Directory of Open Access Journals (Sweden)

    Neamat I. Abdel rahman

    2016-01-01

    Conclusion: The practice of anesthesiologists in Cairo university hospitals is close to the recommendations of the ASA guidelines for management of difficult airway. There is increased skills in fiberoptic bronchoscopes and SGA with increased frequency of difficult airway managements training courses; however, they need to improve their skills in awake fiberoptic intubations technique and they need to be trained on invasive airway management access to close the discrepancy between their theoretical choices in different situations and their actual skills.

  5. Difficult intubation in a parturient with syringomyelia and Arnold–Chiari malformation: Use of Airtraq™ laryngoscope

    Science.gov (United States)

    Mustapha, Bensghir; Chkoura, K.; Elhassani, M.; Ahtil, R.; Azendour, H.; Kamili, N. Drissi

    2011-01-01

    Anesthetic technique in parturient with syringomyelia and Arnold–Chiari malformation is variable depending on the teams. Difficult intubation is one of the risks when general anesthesia is opted. Different devices have been used to manage the difficult intubation in pregnant women. We report the use of Airtraq™ laryngoscope after failed standard laryngoscopy in a parturient with syringomyelia and Arnold–Chiari type I malformation. PMID:22144932

  6. Difficult intubation in a parturient with syringomyelia and Arnold-Chiari malformation: Use of Airtraq™ laryngoscope

    Directory of Open Access Journals (Sweden)

    Bensghir Mustapha

    2011-01-01

    Full Text Available Anesthetic technique in parturient with syringomyelia and Arnold-Chiari malformation is variable depending on the teams. Difficult intubation is one of the risks when general anesthesia is opted. Different devices have been used to manage the difficult intubation in pregnant women. We report the use of Airtraq™ laryngoscope after failed standard laryngoscopy in a parturient with syringomyelia and Arnold-Chiari type I malformation.

  7. New Methodologies for Development of High Efficient Machining of Difficult to Cut Materials

    International Nuclear Information System (INIS)

    Durante, S; Comoglio, M; Rostagno, M

    2011-01-01

    The article focuses on the automotive and aerospace industries. In these industries the need for enhanced materials performance is necessary if they are to remain competitive in global terms. Unfortunately the material properties, which make them so attractive to the aerospace and automotive industry can also make them difficult to machine. This paper will discuss integrated developments in machining techniques and cutting tools, which are emerging to cope with difficult to cut materials.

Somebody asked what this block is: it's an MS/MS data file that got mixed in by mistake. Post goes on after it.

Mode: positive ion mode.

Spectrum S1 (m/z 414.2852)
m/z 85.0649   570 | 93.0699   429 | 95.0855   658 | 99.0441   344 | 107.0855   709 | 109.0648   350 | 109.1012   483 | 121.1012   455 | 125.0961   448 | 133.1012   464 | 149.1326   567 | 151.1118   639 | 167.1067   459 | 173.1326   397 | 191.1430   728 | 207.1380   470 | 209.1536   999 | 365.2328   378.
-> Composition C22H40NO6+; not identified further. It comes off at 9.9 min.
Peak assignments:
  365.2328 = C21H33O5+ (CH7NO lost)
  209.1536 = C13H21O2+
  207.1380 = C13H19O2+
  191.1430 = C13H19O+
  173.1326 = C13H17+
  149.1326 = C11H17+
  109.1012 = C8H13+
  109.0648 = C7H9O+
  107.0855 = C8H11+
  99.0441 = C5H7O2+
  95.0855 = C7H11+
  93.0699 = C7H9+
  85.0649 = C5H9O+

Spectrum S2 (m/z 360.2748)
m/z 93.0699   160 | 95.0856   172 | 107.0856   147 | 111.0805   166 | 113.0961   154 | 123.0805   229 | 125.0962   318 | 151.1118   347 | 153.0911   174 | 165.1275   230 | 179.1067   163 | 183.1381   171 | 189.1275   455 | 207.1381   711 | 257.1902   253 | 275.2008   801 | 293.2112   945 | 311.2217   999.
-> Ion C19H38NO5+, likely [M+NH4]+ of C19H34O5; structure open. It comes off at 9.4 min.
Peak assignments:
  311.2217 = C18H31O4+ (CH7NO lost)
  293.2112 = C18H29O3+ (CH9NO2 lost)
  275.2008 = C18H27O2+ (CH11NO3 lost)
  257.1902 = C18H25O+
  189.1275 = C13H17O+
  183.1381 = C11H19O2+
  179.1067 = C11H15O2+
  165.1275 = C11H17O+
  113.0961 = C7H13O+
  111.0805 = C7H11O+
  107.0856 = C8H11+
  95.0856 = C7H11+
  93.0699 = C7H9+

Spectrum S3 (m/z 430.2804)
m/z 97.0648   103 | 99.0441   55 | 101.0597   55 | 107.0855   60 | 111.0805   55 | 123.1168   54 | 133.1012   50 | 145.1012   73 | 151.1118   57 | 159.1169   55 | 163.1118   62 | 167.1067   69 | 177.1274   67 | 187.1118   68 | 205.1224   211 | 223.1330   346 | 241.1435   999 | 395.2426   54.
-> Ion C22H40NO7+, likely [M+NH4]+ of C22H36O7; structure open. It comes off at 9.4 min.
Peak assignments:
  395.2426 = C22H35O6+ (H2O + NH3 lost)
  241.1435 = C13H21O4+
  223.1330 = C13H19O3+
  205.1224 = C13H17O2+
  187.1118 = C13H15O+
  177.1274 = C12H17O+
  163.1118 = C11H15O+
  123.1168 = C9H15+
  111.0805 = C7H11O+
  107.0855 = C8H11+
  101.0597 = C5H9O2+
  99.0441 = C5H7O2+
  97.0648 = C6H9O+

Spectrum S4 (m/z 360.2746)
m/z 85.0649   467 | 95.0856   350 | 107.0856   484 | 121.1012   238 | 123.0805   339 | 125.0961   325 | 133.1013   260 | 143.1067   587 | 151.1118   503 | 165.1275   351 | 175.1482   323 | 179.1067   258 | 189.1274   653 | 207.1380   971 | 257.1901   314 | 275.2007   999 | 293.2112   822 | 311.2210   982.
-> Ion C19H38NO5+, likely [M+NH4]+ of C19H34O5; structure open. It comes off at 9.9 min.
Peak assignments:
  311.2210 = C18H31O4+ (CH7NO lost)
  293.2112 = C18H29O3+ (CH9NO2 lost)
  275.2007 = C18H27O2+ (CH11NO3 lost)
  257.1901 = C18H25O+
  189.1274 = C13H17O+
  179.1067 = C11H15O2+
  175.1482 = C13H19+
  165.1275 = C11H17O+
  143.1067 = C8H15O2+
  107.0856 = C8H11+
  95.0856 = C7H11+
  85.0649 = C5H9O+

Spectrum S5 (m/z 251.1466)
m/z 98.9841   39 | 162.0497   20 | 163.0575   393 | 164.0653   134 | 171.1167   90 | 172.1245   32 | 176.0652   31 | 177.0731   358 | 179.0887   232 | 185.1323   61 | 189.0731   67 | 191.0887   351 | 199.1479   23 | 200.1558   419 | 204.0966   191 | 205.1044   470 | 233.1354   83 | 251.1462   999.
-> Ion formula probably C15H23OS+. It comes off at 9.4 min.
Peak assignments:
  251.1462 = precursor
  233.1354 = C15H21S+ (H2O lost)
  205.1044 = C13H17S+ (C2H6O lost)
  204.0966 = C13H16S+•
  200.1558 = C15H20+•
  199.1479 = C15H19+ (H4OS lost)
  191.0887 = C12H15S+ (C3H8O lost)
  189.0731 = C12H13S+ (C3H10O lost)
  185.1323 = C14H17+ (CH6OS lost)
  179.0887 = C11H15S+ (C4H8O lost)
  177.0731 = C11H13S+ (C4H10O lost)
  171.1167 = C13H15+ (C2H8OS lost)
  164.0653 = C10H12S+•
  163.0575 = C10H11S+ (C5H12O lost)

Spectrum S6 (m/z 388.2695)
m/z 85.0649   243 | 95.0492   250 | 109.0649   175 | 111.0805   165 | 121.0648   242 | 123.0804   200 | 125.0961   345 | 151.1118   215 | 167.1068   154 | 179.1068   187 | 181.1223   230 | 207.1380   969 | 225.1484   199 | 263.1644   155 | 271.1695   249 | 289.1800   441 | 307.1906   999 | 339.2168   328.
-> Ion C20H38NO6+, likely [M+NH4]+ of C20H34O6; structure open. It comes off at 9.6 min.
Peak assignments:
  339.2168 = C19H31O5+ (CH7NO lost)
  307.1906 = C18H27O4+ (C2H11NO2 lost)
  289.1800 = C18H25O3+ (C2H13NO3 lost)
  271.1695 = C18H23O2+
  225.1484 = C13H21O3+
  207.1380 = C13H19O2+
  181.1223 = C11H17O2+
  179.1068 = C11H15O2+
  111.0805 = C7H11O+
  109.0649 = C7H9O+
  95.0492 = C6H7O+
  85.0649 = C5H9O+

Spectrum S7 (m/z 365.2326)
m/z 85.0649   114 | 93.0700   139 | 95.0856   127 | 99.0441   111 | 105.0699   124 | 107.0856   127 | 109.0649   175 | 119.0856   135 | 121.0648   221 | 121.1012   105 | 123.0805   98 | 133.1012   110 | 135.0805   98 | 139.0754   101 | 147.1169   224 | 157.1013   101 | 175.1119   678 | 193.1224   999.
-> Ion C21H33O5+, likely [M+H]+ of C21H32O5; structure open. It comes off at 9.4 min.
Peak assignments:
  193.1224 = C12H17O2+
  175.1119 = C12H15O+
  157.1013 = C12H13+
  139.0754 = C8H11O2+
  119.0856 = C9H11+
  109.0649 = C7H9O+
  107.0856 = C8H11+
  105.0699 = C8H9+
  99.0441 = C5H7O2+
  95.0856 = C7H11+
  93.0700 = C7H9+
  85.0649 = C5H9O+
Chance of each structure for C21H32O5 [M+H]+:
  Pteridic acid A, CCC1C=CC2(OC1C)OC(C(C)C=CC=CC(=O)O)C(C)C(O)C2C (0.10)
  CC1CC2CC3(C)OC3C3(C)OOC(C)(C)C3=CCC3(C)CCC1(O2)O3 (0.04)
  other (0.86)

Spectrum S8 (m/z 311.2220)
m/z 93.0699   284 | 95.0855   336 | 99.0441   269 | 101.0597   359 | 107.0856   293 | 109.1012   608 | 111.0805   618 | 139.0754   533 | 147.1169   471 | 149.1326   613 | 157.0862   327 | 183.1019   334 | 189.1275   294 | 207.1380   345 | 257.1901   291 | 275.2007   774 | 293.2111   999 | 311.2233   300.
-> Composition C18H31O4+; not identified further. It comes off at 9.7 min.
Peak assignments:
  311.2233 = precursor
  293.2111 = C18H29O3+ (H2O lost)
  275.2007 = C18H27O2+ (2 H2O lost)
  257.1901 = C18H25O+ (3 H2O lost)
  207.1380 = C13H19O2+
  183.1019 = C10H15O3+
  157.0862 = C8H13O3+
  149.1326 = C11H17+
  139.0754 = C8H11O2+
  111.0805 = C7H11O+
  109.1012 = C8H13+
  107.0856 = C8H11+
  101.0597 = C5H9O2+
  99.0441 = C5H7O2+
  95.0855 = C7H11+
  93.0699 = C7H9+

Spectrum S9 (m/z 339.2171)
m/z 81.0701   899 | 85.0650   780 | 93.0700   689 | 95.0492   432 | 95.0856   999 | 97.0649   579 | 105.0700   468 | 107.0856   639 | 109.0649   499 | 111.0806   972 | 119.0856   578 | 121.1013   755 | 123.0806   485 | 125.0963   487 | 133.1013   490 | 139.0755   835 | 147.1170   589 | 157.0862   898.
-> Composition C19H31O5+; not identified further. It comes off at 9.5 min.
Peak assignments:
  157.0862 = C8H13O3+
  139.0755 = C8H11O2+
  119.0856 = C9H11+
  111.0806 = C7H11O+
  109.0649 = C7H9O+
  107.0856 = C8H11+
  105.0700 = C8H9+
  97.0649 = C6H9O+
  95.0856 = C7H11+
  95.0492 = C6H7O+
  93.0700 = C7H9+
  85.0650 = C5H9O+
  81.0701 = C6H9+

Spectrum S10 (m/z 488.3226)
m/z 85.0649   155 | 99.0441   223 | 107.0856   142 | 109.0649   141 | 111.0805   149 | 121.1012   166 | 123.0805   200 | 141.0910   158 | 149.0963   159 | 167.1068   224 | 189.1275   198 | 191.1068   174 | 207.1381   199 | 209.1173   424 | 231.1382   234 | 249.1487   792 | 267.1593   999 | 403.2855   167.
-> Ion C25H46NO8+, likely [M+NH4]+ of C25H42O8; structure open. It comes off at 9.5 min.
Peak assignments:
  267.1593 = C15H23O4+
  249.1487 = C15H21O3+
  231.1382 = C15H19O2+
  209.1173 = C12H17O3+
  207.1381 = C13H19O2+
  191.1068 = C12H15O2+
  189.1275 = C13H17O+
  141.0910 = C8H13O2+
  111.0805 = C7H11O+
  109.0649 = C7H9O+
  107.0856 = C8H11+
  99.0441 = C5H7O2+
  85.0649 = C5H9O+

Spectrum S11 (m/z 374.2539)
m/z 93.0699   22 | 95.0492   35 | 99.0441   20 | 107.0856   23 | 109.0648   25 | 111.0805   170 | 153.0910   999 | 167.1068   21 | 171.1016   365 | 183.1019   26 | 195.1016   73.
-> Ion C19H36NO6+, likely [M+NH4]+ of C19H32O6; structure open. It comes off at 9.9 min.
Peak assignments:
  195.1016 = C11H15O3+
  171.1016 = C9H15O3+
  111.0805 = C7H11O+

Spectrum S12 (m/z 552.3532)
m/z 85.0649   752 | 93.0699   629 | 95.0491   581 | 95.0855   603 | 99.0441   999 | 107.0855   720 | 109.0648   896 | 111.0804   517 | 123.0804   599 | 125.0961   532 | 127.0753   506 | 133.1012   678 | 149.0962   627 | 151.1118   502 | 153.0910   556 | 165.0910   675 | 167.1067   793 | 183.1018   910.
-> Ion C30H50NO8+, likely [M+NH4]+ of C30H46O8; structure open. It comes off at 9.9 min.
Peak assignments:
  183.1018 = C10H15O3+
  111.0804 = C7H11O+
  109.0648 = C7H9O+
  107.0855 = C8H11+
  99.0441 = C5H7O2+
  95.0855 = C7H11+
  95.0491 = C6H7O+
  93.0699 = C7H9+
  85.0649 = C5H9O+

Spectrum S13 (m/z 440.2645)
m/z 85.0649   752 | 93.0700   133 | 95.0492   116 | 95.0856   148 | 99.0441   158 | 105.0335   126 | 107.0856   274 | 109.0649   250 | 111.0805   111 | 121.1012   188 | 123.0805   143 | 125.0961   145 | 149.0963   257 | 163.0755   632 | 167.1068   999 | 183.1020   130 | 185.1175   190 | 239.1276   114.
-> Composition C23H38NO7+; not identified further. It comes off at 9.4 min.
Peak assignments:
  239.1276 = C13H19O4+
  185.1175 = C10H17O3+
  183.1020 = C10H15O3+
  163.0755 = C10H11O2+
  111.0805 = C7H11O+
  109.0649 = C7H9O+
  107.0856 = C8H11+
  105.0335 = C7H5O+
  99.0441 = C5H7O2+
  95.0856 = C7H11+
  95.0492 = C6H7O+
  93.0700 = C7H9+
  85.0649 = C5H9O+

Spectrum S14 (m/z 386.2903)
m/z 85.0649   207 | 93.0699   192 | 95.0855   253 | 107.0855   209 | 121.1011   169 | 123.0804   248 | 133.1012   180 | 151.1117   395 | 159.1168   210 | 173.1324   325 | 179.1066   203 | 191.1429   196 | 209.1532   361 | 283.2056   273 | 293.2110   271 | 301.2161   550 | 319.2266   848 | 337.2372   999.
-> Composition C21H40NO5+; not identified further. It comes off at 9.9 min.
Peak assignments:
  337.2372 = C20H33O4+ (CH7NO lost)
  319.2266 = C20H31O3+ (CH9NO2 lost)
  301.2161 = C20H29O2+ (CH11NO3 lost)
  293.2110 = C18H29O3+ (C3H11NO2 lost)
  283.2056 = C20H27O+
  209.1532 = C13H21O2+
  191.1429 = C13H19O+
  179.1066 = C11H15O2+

8. [Correlation between obstructive apnea syndrome and difficult airway in ENT surgery].

    Science.gov (United States)

    Pera, Marcia Hiray; Tardelli, Maria Angela; Novo, Neil Ferreira; Juliano, Yara; Silva, Helga Cristina Almeida da

    2017-12-21

    ENT patients with obstructive sleep apnea syndrome have a tendency of collapsing the upper airways in addition to anatomical obstacles. Obstructive sleep apnea syndrome is related to the increased risk of difficult airway and also increased perioperative complications. In order to identify these patients in the preoperative period, the STOP Bang questionnaire has been highlighted because it is summarized and easy to apply. Evaluate through the STOP Bang questionnaire whether patients undergoing ENT surgery with a diagnosis of obstructive sleep apnea syndrome have a higher risk of complications, particularly the occurrence of difficult airway. Measurements of anatomical parameters for difficult airway and questionnaire application for clinical prediction of obstructive sleep apnea syndrome were performed in 48 patients with a previous polysomnographic study. The sample detected difficult airway in about 18.7% of patients, all of them with obstructive sleep apnea syndrome. This group had older age, cervical circumference > 40cm, ASA II and Cormack III/IV. Patients with obstructive sleep apnea syndrome had higher body mass index, cervical circumference, and frequent apnea. In subgroup analysis, the group with severe obstructive sleep apnea syndrome showed a significantly higher SB score compared to patients without this syndrome or with a mild/moderate obstructive sleep apnea syndrome. The STOP Bang questionnaire was not able to predict difficult airway and mild obstructive sleep apnea syndrome, but it identified marked obstructive sleep apnea syndrome. All patients with difficult airway had moderate and marked obstructive sleep apnea syndrome, although this syndrome did not involve difficult airway. The variables Cormack III/IV and BMI greater than 35 Kg.m -2 were able to predict difficult airway and obstructive sleep apnea syndrome, respectively. Copyright © 2017 Sociedade Brasileira de Anestesiologia. Publicado por Elsevier Editora Ltda. All rights reserved.